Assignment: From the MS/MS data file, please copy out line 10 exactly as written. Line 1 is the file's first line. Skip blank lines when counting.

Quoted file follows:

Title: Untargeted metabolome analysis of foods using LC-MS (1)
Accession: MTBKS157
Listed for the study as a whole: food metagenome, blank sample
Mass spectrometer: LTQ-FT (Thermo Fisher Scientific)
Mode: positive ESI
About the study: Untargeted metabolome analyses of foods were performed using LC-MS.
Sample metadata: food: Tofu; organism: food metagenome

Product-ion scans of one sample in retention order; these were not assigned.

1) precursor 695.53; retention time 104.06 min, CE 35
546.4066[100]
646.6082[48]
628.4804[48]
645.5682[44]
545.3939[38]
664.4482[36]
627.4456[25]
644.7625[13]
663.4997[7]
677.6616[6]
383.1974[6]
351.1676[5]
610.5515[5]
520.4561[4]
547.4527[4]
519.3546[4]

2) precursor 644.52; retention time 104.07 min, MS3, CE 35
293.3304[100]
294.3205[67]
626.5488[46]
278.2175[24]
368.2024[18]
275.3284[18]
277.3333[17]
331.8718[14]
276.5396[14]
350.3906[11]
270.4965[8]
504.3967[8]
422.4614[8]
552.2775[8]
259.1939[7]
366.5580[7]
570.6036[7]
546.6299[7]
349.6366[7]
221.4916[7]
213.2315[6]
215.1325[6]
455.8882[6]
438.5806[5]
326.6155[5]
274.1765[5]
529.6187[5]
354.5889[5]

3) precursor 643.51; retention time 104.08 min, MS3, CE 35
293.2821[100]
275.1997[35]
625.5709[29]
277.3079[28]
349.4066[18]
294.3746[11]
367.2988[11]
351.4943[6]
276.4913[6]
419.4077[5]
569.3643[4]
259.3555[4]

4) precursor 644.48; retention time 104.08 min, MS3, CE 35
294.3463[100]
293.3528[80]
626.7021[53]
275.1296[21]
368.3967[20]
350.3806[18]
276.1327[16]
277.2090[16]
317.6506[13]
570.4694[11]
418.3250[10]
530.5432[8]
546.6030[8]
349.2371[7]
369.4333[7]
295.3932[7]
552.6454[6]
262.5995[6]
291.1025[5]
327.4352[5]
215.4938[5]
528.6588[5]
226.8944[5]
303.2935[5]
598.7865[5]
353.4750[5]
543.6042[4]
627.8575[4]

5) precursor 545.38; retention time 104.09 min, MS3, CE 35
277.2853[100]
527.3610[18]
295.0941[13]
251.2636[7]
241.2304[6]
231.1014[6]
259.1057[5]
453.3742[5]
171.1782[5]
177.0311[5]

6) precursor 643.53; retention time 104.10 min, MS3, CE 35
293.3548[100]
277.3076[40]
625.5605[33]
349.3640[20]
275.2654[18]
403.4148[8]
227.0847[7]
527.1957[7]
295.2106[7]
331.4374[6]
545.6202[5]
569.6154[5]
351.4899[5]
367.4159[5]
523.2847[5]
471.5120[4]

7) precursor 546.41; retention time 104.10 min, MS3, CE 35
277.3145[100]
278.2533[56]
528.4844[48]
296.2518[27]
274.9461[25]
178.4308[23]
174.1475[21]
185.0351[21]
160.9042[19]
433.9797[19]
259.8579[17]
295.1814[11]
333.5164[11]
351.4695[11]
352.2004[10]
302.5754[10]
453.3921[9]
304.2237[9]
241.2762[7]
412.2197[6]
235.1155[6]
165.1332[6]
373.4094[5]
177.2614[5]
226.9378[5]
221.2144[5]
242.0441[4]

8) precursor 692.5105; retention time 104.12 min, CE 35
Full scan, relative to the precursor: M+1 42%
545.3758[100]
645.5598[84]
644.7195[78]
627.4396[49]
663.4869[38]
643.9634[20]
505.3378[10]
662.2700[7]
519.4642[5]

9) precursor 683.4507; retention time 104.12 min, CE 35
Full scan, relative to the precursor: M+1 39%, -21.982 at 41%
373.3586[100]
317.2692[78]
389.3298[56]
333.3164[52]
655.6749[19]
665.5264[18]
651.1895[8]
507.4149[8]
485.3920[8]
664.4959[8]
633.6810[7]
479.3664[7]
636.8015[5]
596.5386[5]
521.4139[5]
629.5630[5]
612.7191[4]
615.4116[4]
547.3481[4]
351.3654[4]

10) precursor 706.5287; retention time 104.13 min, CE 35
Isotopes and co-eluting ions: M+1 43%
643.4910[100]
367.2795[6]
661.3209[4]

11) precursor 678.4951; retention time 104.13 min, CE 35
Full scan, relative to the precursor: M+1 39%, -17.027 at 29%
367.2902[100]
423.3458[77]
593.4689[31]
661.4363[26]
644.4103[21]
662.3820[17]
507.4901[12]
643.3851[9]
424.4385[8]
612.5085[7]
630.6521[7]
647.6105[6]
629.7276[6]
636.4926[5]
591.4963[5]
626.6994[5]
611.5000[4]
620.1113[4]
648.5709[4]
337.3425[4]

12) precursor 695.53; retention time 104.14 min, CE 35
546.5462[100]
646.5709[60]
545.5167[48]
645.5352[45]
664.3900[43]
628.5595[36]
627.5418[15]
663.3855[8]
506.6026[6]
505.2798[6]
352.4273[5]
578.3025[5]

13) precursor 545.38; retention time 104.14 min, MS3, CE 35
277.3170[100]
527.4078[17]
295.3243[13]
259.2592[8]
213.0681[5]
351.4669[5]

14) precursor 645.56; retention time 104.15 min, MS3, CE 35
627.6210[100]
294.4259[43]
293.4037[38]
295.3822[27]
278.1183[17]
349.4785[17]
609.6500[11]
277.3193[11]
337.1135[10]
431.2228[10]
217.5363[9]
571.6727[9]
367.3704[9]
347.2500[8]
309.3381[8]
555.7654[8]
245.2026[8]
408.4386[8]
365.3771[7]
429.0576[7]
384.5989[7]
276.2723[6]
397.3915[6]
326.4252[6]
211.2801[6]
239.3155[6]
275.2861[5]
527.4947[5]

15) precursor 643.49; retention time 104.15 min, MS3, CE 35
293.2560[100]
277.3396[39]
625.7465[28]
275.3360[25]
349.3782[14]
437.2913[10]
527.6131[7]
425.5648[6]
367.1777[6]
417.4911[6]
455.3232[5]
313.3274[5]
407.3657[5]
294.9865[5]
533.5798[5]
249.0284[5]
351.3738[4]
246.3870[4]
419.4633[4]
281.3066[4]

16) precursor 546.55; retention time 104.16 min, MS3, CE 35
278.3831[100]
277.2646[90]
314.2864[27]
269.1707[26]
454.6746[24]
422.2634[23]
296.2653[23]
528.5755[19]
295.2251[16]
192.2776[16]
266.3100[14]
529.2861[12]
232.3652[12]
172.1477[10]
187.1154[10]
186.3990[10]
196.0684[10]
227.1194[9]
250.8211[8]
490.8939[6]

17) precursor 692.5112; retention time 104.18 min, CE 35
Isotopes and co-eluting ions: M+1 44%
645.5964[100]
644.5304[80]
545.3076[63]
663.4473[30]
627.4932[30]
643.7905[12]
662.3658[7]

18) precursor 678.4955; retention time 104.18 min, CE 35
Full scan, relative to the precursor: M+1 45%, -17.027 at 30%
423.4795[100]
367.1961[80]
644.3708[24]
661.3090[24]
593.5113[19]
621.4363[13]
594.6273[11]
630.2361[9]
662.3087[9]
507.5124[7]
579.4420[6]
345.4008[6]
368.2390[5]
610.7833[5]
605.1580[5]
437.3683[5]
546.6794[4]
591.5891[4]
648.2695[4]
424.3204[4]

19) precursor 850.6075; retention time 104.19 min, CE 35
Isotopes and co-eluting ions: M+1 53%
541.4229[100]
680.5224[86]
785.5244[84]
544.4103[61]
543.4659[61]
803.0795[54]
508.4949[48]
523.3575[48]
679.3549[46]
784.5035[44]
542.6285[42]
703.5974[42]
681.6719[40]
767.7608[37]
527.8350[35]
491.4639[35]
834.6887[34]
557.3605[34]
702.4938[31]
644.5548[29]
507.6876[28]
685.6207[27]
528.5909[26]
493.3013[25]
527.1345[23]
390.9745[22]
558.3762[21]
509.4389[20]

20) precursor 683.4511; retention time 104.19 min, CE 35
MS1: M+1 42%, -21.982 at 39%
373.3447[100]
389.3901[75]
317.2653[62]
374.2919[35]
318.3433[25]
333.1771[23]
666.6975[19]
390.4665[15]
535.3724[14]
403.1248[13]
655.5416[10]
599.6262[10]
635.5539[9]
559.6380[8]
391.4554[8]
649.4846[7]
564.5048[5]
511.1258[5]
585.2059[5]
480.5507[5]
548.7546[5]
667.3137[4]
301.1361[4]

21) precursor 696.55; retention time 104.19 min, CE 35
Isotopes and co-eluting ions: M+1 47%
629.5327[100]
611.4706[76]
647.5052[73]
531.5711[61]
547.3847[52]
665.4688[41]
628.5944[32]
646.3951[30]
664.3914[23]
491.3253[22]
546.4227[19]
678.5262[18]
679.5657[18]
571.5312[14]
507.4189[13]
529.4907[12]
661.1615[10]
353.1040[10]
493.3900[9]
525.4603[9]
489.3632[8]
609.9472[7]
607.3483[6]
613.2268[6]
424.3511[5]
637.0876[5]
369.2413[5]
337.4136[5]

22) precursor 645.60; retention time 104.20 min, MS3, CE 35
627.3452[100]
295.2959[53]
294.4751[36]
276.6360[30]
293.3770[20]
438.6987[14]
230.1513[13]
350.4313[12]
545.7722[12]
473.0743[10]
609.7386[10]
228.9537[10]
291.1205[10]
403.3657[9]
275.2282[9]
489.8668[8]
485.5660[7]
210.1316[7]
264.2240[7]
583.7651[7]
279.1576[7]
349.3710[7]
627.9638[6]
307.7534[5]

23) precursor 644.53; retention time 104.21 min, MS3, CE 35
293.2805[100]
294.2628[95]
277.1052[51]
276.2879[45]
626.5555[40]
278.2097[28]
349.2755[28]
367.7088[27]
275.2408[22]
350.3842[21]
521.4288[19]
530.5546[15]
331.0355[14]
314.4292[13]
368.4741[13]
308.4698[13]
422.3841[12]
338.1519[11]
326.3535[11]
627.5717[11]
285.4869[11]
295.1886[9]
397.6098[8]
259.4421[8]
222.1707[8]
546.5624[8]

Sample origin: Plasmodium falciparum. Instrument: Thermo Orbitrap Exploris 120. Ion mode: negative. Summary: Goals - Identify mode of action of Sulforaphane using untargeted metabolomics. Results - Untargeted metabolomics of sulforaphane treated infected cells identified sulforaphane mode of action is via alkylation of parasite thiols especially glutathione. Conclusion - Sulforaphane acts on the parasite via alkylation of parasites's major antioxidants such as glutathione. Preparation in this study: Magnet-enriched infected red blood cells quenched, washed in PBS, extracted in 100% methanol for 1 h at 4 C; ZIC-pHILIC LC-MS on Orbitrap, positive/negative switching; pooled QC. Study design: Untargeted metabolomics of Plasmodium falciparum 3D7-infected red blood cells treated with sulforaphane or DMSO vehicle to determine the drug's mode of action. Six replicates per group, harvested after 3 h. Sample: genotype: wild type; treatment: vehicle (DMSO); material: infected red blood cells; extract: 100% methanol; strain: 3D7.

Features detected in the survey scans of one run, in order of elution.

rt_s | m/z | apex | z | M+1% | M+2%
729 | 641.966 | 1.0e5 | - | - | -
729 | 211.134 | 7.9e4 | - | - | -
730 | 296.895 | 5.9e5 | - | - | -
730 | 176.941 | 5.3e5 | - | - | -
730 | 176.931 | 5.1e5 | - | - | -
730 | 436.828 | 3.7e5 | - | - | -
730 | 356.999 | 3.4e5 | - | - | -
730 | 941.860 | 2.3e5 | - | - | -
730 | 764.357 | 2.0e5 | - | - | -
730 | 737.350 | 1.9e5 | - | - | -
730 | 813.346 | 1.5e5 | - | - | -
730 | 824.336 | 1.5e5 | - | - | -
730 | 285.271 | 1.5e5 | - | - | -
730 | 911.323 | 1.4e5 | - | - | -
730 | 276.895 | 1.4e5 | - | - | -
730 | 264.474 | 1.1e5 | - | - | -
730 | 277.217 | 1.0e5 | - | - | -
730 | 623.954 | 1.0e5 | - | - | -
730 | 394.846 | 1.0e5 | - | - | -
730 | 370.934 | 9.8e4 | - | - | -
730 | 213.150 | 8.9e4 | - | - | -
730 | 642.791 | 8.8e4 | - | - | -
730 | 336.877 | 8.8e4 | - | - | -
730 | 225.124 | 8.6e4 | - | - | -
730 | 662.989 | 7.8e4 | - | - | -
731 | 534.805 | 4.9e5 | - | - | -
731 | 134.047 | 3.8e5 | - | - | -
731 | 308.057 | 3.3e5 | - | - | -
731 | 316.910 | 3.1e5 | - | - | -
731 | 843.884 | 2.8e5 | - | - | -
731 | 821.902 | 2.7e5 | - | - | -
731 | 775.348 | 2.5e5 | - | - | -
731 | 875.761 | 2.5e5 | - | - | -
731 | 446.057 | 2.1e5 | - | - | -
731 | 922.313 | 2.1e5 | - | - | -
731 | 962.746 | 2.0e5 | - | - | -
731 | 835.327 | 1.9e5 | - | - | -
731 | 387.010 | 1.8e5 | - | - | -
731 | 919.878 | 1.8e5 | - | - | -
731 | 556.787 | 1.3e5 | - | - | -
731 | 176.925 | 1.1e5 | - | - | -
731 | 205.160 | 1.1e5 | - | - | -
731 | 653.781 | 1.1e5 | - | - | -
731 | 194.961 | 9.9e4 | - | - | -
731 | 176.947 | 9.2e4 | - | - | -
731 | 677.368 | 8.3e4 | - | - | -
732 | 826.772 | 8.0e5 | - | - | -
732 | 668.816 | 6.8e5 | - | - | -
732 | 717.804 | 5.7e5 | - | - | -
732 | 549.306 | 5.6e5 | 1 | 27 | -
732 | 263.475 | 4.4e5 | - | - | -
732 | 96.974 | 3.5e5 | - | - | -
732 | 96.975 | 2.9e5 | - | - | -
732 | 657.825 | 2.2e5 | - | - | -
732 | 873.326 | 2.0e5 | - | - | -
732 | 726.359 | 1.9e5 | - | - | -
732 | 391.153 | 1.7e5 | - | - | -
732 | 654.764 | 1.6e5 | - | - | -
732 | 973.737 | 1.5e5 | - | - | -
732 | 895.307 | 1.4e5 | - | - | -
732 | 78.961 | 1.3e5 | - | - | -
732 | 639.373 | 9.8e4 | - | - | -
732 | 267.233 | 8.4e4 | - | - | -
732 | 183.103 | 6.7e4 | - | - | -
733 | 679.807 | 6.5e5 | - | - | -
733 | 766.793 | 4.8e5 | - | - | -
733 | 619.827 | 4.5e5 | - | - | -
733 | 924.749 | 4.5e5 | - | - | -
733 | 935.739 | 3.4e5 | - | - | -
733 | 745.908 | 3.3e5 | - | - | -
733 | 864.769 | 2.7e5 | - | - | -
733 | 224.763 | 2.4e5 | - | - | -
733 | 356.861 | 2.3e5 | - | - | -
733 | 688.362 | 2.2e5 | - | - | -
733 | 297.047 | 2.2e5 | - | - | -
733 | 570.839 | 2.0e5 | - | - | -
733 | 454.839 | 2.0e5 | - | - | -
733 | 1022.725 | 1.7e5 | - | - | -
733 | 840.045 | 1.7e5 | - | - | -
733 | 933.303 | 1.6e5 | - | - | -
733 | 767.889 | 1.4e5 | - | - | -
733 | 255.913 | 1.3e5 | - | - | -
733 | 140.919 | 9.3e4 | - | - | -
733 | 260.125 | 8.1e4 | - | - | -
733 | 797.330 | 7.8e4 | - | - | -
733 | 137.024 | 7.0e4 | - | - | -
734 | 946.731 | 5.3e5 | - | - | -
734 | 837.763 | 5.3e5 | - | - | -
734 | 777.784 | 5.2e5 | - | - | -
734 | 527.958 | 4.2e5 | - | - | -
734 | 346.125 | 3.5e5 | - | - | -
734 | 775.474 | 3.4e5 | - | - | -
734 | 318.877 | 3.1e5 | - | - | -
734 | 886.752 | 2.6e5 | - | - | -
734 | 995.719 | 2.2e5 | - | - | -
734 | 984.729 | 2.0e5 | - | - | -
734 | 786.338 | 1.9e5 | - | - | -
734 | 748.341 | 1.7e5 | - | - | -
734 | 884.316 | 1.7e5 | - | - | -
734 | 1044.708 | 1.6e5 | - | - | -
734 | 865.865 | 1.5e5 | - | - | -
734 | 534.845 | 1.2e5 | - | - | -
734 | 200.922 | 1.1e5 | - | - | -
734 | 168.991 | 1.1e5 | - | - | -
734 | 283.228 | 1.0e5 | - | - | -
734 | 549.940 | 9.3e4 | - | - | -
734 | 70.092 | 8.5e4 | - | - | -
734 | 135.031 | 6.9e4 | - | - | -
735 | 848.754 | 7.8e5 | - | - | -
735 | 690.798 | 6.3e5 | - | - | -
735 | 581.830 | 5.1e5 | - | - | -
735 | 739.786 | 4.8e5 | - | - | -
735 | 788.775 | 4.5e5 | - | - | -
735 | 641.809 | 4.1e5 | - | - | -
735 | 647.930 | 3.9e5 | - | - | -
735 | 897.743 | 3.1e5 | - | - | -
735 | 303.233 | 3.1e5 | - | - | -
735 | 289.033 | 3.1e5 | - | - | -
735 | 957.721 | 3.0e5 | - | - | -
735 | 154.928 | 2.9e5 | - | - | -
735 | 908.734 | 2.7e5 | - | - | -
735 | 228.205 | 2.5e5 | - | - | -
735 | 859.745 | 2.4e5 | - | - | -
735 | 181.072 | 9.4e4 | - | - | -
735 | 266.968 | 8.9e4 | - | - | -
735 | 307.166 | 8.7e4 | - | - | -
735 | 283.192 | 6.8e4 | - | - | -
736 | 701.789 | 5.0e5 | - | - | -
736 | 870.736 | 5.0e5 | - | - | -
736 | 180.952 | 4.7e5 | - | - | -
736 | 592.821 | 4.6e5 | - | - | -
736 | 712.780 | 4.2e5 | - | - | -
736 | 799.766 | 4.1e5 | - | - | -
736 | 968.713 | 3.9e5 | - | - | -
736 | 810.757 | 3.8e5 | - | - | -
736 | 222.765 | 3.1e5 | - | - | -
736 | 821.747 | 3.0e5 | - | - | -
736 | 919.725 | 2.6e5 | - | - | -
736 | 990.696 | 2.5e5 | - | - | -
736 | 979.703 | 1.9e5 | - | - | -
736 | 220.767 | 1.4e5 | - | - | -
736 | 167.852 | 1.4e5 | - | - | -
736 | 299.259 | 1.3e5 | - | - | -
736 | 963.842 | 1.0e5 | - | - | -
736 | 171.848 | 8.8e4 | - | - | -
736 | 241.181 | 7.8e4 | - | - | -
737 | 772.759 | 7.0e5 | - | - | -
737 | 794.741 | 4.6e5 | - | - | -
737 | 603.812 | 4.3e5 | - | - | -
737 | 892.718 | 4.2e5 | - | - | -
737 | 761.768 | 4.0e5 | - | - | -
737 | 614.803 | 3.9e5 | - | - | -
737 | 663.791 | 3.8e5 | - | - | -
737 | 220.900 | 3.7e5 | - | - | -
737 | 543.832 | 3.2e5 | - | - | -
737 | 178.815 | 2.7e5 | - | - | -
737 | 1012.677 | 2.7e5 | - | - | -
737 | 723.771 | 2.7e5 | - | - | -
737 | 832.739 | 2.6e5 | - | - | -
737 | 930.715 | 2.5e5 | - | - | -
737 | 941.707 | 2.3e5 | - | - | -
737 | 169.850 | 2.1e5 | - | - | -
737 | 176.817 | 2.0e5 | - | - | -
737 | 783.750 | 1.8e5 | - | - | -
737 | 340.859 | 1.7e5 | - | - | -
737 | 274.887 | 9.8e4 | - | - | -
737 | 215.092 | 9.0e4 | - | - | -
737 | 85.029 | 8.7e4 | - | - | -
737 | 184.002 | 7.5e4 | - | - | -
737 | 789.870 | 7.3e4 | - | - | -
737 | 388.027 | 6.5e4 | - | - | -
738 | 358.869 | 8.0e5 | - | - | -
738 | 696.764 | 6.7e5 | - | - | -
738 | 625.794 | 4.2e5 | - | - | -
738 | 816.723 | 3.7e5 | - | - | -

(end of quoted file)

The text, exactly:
546.4066[100]